Fear is a normal reaction that warns our bodies to be careful of dangerous situations. Similarly, anxiety is a type of fear that makes us worry not just about the present but also about the past and the future. However, when fear and anxiety become a pattern in our lives, they lead us to a problematic existence. Let’s put this into perspective. If there’s something wrong with your car and you realize that it’s not running as smoothly as it should, do you ignore the problem? No! You call the mechanic or look at the problem yourself to fix it. When our fear takes over our physical and mental stability and we find ourselves avoiding things that might lead to more fear, we need to address this and remove fear. The longer we avoid our nudging anxiety, the louder and messier it’ll become. When we can bring our attention to our fear, instead of fighting or fleeing, we are drawn into health, freedom, and courage.
Cultivating new attitudes can be powerful. Our behaviour reflects our way of thinking. Practicing mindfulness techniques allows us to give our fear and anxiety close attention. It cultivates our inner capacity to be nonjudgmental, patient with ourselves, accepting, trusting, and see things as they truly are. Below, we’ve listed mindfulness techniques that help remove fear and anxiety from our system.
Practicing non-judgmental awareness allows you to notice the judging mind claiming something to be good or bad. Instead of reacting to these claims, allow yourself to simply notice. Listen without a need to give advice or fix anything. Fear and anxiety send our brain a message that desperately wants to be heard. However, if we quiet our minds to listen without judgment, we can understand why we’re feeling the way we are over a certain scenario.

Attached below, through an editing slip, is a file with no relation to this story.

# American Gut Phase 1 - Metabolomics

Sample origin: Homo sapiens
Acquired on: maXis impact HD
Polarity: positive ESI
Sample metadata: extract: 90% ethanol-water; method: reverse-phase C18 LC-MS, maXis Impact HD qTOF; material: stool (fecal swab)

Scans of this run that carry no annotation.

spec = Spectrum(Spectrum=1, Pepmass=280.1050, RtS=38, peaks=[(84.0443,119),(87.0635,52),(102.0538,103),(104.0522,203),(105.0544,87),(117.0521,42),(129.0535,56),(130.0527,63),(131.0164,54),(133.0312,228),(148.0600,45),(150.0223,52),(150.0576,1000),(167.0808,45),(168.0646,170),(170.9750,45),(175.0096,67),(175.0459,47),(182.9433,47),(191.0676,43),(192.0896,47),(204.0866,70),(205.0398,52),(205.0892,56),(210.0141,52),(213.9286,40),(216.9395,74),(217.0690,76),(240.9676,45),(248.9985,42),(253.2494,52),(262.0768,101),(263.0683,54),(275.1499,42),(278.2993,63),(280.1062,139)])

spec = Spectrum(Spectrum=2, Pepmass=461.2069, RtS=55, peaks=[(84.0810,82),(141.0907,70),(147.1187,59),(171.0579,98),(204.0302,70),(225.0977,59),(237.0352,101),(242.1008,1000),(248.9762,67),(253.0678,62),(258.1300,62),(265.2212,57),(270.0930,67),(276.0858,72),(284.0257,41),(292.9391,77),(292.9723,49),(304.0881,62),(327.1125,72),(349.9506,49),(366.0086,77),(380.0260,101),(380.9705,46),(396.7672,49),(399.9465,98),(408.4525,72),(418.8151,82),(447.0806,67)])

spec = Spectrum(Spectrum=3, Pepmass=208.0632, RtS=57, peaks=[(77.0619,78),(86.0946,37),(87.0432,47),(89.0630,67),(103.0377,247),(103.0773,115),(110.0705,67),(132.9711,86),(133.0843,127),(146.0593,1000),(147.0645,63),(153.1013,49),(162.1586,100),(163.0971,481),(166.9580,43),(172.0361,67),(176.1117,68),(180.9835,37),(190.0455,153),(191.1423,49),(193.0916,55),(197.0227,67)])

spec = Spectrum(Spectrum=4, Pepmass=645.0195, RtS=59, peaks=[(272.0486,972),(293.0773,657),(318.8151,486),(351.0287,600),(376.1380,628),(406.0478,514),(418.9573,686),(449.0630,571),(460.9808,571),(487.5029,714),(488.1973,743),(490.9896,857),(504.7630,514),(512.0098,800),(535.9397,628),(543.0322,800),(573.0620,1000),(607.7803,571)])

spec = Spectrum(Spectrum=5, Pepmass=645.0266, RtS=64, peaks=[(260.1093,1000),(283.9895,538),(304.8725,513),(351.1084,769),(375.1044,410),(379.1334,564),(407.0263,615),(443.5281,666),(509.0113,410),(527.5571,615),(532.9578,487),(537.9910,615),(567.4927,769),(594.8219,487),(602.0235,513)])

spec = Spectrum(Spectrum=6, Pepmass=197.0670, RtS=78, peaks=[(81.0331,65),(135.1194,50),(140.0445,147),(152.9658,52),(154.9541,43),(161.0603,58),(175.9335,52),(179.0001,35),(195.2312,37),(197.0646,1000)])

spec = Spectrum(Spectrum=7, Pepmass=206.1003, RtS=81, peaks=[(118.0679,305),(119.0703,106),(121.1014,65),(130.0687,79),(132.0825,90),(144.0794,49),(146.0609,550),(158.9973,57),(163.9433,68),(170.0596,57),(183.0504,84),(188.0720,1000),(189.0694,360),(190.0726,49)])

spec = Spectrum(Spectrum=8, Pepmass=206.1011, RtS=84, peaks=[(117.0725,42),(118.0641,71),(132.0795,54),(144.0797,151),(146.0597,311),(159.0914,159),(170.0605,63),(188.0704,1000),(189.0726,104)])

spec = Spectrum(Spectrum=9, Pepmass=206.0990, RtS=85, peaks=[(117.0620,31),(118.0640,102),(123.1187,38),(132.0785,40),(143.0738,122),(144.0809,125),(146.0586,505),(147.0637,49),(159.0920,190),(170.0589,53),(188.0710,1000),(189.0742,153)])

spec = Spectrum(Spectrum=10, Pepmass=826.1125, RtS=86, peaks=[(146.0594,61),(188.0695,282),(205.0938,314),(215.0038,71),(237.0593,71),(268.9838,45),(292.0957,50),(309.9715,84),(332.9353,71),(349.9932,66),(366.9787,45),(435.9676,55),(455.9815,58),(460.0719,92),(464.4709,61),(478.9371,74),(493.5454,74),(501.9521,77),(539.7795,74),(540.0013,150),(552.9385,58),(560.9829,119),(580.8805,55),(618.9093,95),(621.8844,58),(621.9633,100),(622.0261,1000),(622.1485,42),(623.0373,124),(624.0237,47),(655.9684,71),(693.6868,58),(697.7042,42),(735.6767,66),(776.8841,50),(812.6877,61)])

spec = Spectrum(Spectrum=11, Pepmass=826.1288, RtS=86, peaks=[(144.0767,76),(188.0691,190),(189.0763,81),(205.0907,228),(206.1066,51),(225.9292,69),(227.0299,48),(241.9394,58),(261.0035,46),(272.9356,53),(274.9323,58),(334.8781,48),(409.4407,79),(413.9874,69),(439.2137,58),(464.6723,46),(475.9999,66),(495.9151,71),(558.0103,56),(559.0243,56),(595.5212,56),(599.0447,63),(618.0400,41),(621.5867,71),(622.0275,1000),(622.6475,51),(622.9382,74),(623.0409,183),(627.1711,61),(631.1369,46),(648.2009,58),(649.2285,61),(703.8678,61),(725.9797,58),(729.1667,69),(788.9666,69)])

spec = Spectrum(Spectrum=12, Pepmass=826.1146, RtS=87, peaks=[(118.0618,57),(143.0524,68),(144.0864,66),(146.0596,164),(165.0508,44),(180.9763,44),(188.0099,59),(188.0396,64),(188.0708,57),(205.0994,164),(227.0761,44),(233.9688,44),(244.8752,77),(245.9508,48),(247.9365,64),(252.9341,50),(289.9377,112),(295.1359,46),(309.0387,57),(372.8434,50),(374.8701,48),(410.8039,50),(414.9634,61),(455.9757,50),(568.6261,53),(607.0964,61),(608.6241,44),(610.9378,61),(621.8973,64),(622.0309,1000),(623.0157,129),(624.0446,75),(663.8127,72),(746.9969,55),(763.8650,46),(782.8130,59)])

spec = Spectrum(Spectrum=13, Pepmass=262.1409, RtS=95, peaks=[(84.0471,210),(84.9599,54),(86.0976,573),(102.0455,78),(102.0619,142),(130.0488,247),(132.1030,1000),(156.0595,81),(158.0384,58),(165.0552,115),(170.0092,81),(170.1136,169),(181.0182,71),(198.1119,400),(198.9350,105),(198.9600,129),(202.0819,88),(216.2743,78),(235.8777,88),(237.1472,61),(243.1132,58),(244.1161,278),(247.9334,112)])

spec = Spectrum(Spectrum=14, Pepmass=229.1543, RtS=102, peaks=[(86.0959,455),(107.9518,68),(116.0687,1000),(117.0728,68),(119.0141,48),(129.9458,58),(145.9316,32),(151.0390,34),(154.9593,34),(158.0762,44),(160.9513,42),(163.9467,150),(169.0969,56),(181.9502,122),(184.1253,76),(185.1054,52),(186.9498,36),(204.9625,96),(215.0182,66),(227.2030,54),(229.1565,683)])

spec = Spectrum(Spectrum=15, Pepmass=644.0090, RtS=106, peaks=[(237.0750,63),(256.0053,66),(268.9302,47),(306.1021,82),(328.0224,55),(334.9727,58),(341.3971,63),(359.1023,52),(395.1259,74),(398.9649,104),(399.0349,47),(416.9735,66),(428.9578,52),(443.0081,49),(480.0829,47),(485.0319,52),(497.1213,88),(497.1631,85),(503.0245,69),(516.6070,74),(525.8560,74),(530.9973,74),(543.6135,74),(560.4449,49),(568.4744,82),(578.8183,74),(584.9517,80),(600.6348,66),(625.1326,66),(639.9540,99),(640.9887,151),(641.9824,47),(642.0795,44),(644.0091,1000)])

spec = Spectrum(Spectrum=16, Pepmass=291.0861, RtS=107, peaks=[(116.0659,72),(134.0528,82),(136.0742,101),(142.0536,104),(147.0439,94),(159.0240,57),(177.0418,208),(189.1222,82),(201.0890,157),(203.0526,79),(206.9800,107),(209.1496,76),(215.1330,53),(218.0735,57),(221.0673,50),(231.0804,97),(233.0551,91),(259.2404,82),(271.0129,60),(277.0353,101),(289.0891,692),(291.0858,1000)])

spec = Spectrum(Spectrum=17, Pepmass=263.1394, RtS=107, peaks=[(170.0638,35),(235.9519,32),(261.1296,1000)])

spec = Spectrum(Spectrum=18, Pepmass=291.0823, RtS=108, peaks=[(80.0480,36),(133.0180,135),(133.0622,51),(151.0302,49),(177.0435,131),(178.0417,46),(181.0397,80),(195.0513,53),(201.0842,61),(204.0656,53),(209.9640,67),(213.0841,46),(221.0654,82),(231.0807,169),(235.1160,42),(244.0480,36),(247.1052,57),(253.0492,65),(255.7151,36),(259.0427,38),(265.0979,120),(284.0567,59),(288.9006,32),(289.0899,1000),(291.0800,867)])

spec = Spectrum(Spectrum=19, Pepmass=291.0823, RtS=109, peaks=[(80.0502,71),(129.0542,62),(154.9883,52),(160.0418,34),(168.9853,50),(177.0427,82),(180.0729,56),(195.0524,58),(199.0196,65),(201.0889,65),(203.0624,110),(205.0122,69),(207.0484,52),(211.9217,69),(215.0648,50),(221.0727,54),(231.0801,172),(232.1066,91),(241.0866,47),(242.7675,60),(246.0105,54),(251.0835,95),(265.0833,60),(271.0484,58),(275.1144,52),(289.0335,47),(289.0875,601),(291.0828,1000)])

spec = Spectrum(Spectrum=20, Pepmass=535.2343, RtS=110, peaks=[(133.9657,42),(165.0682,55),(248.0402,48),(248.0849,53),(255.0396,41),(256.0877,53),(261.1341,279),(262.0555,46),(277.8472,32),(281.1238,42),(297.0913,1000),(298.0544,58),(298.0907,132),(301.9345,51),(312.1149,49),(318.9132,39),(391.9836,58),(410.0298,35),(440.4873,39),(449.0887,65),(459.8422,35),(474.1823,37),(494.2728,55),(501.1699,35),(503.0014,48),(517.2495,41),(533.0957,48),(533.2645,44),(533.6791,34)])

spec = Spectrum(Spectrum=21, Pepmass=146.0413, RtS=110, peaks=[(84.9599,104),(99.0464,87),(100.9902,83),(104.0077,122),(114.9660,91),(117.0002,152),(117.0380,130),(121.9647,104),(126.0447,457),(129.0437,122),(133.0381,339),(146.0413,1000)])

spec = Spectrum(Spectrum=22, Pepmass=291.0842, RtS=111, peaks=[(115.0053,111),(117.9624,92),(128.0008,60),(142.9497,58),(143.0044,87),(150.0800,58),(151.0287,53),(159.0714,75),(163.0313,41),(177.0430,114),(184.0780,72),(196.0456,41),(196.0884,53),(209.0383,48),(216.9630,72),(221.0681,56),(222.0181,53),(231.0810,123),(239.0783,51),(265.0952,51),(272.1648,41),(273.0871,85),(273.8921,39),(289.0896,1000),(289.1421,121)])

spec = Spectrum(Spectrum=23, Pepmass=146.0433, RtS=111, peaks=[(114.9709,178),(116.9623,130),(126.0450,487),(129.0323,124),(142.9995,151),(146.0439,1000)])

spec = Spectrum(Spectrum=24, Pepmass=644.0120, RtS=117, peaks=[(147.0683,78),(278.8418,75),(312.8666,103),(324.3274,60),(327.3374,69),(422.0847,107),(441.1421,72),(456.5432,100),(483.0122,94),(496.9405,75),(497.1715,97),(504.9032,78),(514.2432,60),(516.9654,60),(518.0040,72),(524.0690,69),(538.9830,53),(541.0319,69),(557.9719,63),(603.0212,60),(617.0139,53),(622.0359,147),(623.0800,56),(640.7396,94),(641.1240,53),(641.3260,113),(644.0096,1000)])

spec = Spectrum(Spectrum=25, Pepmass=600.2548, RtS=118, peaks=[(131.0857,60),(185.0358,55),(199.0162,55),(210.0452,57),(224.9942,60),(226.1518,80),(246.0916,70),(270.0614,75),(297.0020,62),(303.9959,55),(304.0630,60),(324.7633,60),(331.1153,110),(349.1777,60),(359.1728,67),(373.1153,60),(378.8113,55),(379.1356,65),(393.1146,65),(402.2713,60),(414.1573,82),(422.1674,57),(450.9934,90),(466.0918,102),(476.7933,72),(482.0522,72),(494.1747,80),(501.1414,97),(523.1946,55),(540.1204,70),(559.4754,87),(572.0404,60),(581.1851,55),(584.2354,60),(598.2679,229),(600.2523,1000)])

Mindful thought: “That’s interesting. I didn’t realize I had such strong emotions surrounding this situation.”
Patience can be painful as slowing down enables you to fully be present in a particular moment, good or bad. Patiently observing your fear and anxiety can be difficult to overcome but instead of thinking about how you’re going to get past it, you need to observe the fear. Ask yourself what you are feeling afraid of at this moment. Are you afraid of failure, judgment, or even success? Unlearn running away from difficult emotions and learn how to stay present to observe them instead.
Mindful thought: “What will happen if I spend this time observing my fear instead of running away from it?”
3. Find meaning
Fear can distort our sense of the world as we know it. Those who have gone through traumatic experiences can sometimes question the meaning of their lives. Survivors can also feel guilt about the situation, feeling that they could have prevented it somehow, and this shame can contribute to doubts about their purpose in life. However, even if we suffer from anxiety or trauma, it is essential for our survival to rediscover a sense of meaning in life. We have the potential to trust ourselves again, to remind ourselves that we’ll be okay no matter what.
Mindful thought: “I will be okay no matter the situation. I trust that I will know what to do or ask for help when I need it.”
Acceptance is always key. We must allow ourselves to accept things as they are, and ourselves as we are. This propels us towards change and manifests us to evolve further. Look at yourself in the mirror and ask what is stopping you from growing? Your inner dialogue will help you understand what’s truly going on with you. Accept yourself by trying to understand. The idea is to approach yourself as a loving friend who wants the best for you, someone who wants to help you grow.
Mindful thought: “This behaviour is not serving me. It might be time to think about alternative ways of thinking or doing.”
Mindfulness practices help calm the mind and allow you to learn to evaluate when your fears go from rational to irrational, letting you manage your reactions to them.